A Central American archaeologist will share his findings and interpretations of the Mayan origin myth based on extensive excavations at the monumental site of Cahal Pech, Belize, at 7 p.m., Wednesday, March 20, in The University of Montana’s University Center Rooms 332-333.
Jaime Awe, director of the Institute of Archaeology in Belize has been investigating ancient Mayan archaeological sites for more than two decades. In his talk, “Archaeological Evidence for the Preclassic Origins of the Maya Creation Story and the Myth of the Hero Twins at Cahal Pech, Belize,” Awe will interpret archaeological findings in light of Mayan religious ideology.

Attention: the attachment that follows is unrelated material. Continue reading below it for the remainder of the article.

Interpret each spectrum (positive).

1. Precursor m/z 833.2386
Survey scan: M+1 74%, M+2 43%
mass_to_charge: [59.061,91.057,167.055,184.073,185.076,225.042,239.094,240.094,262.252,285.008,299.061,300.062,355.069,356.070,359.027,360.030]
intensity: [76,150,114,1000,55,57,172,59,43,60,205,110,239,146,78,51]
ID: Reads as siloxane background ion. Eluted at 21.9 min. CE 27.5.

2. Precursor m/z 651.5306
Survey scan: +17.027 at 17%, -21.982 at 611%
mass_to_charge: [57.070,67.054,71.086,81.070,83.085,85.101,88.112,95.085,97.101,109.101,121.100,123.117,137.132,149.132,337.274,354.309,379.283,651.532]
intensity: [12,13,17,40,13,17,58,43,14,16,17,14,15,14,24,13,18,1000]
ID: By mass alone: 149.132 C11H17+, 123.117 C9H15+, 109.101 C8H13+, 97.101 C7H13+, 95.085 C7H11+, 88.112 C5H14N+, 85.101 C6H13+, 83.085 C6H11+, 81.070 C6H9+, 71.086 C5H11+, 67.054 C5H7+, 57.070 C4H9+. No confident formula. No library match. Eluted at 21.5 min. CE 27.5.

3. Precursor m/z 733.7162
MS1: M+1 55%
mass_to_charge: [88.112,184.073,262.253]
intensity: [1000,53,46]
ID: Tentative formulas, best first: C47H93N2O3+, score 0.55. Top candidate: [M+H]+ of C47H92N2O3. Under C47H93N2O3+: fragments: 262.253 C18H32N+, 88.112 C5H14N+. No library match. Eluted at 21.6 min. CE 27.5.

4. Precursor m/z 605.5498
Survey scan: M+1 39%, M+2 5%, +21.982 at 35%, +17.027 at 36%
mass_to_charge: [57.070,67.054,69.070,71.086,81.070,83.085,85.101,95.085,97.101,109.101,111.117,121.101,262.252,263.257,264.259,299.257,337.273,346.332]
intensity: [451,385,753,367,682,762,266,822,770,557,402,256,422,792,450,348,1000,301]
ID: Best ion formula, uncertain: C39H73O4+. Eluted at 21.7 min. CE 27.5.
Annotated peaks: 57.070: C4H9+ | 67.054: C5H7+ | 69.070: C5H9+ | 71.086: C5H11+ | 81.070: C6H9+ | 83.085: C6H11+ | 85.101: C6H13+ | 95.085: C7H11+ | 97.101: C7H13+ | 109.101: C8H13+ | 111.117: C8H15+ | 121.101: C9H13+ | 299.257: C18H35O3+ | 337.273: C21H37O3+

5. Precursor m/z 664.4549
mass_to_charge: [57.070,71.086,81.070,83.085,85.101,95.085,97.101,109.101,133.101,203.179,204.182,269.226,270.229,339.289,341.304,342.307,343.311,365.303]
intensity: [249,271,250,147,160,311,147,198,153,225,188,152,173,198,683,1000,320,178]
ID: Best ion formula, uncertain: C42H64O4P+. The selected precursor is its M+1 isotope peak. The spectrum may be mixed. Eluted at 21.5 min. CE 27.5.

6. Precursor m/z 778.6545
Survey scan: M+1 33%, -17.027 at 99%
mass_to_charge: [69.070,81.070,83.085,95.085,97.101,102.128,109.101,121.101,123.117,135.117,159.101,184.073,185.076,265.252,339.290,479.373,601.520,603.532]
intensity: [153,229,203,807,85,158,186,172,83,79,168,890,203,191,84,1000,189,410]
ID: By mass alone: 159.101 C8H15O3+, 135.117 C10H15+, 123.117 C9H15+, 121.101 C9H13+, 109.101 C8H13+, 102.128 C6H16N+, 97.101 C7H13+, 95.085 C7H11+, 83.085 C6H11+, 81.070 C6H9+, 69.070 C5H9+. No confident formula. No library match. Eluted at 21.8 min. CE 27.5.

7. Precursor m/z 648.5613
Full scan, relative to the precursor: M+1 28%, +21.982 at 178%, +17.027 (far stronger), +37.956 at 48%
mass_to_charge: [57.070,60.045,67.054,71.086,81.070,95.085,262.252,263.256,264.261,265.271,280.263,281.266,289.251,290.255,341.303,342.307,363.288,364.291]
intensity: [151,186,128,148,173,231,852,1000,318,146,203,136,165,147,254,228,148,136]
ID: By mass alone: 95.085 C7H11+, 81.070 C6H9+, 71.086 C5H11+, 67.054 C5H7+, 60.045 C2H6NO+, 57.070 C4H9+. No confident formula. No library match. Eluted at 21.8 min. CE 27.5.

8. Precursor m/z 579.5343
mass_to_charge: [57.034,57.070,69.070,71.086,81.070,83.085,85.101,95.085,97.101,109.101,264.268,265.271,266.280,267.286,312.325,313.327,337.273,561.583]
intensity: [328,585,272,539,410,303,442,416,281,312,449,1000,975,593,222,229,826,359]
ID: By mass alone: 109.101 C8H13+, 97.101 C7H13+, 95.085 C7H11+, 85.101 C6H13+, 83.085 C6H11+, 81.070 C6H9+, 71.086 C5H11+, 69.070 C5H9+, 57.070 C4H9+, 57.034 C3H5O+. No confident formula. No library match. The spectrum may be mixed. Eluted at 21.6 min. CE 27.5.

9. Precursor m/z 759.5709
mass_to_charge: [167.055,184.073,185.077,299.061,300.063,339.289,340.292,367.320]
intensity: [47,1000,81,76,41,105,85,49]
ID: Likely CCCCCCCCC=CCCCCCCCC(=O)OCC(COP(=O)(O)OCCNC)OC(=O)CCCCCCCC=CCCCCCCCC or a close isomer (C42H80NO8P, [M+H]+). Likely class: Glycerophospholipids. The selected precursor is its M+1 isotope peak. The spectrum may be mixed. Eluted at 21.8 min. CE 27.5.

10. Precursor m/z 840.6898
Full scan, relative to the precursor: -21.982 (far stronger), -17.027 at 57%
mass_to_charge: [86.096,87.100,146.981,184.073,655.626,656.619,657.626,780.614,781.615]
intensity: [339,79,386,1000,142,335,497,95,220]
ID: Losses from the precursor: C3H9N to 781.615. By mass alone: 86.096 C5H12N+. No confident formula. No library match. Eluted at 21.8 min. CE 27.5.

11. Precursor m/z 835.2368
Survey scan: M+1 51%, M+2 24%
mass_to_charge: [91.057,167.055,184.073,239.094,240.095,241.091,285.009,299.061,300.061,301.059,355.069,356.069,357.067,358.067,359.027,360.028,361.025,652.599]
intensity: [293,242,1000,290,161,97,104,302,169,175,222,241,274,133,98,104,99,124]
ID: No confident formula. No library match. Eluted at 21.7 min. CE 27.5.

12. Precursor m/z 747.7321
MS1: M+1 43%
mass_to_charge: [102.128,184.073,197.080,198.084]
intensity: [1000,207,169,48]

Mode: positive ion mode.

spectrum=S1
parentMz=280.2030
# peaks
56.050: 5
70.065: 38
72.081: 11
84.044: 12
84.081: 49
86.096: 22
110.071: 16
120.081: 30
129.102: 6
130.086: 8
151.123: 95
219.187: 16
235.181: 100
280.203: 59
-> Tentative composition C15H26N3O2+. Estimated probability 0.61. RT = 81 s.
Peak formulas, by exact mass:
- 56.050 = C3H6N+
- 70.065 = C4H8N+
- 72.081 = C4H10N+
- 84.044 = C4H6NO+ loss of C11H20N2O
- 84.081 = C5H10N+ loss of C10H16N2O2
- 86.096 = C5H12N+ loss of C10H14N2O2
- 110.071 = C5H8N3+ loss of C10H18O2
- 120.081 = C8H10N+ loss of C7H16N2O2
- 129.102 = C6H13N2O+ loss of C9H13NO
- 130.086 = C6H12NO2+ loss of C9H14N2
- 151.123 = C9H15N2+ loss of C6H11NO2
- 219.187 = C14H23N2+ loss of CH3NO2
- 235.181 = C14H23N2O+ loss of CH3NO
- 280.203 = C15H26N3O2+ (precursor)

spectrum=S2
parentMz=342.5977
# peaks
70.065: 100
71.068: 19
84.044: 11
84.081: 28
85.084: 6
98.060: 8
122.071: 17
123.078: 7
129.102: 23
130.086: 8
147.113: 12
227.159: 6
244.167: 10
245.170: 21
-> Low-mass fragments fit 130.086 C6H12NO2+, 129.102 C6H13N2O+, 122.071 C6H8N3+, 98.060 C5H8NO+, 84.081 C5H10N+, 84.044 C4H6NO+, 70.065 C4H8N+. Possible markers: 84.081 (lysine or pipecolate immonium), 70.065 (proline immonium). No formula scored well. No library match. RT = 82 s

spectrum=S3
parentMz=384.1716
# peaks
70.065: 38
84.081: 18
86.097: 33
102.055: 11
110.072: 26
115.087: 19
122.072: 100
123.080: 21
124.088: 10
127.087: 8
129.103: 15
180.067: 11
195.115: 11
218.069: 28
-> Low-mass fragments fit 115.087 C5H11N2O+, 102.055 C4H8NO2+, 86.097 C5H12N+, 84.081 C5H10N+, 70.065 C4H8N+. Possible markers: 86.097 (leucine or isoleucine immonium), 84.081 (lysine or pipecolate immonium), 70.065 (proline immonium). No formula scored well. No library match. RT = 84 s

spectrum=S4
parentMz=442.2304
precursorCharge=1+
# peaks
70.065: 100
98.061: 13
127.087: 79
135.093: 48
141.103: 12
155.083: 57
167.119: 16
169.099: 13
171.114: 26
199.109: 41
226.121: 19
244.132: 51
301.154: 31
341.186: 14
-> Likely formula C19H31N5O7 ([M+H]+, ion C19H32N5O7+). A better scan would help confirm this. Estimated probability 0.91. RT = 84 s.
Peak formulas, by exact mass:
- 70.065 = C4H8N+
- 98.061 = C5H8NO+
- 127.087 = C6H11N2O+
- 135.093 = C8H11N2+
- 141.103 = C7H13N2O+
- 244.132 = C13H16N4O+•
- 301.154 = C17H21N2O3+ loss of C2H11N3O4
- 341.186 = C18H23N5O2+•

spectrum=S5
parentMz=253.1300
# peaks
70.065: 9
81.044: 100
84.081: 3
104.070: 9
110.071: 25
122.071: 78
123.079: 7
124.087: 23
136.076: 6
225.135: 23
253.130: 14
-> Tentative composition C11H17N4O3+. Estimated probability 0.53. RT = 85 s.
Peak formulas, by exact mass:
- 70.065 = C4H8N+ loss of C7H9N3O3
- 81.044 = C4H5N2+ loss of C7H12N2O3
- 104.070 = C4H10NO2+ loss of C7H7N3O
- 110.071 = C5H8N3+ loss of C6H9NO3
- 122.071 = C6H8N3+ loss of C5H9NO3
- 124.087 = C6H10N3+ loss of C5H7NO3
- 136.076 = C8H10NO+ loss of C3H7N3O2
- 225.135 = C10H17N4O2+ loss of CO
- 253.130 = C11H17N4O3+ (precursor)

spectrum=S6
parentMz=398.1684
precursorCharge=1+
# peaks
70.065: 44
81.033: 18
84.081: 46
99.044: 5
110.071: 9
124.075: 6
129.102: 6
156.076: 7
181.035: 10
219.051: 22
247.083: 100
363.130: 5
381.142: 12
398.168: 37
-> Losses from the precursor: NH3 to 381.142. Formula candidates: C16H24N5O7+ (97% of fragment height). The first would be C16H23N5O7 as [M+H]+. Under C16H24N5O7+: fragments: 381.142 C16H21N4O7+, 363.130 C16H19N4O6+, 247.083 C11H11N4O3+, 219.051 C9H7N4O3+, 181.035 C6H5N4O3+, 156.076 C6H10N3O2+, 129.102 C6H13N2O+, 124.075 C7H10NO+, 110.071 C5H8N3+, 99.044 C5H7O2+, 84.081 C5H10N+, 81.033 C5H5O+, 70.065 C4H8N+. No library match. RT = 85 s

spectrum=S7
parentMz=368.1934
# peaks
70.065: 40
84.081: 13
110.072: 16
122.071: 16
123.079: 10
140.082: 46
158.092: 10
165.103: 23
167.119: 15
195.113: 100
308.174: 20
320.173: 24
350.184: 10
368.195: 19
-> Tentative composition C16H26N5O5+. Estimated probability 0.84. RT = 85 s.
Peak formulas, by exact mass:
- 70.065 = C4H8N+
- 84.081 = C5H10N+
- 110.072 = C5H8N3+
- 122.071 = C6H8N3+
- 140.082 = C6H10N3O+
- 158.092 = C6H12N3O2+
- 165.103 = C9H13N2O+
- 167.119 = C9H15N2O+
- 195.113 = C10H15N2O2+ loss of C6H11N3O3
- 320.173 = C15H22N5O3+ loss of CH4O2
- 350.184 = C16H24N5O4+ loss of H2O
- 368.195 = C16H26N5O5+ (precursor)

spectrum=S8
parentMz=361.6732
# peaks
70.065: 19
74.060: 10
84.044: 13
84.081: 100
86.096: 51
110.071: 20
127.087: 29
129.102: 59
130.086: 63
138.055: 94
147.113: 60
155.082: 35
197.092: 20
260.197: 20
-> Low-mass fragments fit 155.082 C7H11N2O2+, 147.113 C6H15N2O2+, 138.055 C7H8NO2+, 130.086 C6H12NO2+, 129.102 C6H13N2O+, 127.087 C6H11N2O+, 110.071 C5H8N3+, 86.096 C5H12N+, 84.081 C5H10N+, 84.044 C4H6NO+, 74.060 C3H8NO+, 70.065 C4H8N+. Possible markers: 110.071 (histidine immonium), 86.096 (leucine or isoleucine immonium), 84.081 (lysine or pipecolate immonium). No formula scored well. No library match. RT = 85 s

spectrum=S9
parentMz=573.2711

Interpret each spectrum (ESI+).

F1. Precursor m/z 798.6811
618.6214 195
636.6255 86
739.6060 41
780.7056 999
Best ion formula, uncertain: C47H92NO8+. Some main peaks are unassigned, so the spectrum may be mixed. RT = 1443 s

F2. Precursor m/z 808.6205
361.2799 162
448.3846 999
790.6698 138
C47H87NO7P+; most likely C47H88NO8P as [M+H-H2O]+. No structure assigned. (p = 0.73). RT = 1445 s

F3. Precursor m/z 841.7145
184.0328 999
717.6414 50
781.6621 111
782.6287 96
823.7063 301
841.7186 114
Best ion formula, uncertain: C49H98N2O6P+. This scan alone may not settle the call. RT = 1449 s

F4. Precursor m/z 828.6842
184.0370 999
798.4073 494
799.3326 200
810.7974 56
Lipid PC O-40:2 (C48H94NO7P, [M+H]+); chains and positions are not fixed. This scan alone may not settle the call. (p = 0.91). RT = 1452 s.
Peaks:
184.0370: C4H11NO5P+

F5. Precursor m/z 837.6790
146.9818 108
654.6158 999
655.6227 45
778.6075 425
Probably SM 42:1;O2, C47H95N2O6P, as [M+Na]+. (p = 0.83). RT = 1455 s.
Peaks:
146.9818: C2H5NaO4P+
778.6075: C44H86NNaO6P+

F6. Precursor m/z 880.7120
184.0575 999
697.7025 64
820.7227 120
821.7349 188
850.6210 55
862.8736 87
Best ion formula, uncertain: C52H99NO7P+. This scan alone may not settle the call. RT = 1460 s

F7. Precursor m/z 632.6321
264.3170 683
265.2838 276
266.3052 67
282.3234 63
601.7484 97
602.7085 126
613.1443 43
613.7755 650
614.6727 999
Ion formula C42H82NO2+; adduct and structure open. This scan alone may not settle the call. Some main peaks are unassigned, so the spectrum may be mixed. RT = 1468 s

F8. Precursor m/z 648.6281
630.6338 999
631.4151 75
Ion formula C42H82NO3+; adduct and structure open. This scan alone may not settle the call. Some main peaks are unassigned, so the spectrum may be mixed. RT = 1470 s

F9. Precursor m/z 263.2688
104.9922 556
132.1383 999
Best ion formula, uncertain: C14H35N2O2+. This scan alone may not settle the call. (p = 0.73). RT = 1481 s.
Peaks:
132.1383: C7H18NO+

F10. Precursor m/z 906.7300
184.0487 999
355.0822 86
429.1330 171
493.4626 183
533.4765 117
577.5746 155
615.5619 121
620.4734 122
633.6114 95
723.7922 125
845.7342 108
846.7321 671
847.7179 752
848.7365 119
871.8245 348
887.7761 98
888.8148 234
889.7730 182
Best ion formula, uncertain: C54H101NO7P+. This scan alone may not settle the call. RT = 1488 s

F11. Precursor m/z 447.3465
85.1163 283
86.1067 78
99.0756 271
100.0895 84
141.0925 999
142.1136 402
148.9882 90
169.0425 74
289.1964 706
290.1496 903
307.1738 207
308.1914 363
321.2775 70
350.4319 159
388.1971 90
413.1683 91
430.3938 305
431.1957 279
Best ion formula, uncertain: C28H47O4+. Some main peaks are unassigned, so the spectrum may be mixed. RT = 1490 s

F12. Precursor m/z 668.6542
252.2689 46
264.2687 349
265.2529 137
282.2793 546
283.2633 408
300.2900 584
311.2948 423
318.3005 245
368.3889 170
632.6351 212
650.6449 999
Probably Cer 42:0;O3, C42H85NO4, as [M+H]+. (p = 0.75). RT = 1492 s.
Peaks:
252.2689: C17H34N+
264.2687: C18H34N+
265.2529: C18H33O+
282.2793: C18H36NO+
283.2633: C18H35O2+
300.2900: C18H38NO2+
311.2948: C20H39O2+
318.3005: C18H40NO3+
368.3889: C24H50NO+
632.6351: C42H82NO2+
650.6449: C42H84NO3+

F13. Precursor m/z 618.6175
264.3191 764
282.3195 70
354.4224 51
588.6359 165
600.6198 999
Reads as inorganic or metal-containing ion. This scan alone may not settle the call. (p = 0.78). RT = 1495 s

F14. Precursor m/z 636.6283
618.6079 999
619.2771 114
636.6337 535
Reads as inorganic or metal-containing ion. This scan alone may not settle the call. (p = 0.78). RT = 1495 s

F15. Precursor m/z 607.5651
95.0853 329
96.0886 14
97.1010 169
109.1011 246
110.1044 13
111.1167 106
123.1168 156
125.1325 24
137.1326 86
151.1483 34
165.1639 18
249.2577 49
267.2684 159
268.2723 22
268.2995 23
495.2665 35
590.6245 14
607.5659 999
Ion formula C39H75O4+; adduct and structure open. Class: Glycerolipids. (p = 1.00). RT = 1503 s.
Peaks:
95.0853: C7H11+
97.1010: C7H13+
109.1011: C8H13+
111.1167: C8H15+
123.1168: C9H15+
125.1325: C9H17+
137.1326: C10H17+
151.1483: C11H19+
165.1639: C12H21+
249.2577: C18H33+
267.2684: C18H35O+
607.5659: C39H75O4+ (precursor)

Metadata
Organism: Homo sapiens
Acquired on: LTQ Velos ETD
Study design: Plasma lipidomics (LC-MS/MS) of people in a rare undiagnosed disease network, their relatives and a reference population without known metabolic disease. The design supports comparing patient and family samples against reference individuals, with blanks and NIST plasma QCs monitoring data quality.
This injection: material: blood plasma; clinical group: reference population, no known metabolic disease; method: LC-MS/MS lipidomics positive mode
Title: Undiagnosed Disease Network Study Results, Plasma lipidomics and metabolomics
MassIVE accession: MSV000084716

This Mayan story of creation is best known from a European transcription in the 18th century, while its ancient roots remain a mystery. Integrating imagery from murals, ceramics and figurines from across the Mayan region with very early archaeological evidence from Cahal Pech, this lecture will explore the Mayan creation story and the Hero Twin myth.
Awe’s groundbreaking research into the ancient Maya has overturned numerous long-held beliefs about this society’s development and decline. His early research demonstrated the deep Preclassic roots of the cultural fluorescence of the Classic period, including the Mayan calendar, political systems, writing, monumental architecture, complex trade systems and religious beliefs that we associate with the Mayan culture today.
The Montana Anthropology Student Association and UM’s Department of Anthropology will sponsor the lecture, which is free and open to the public. Refreshments will be served. For more information call UM Associate Professor Ashley McKeown at 406-529-2198 or email email@example.com.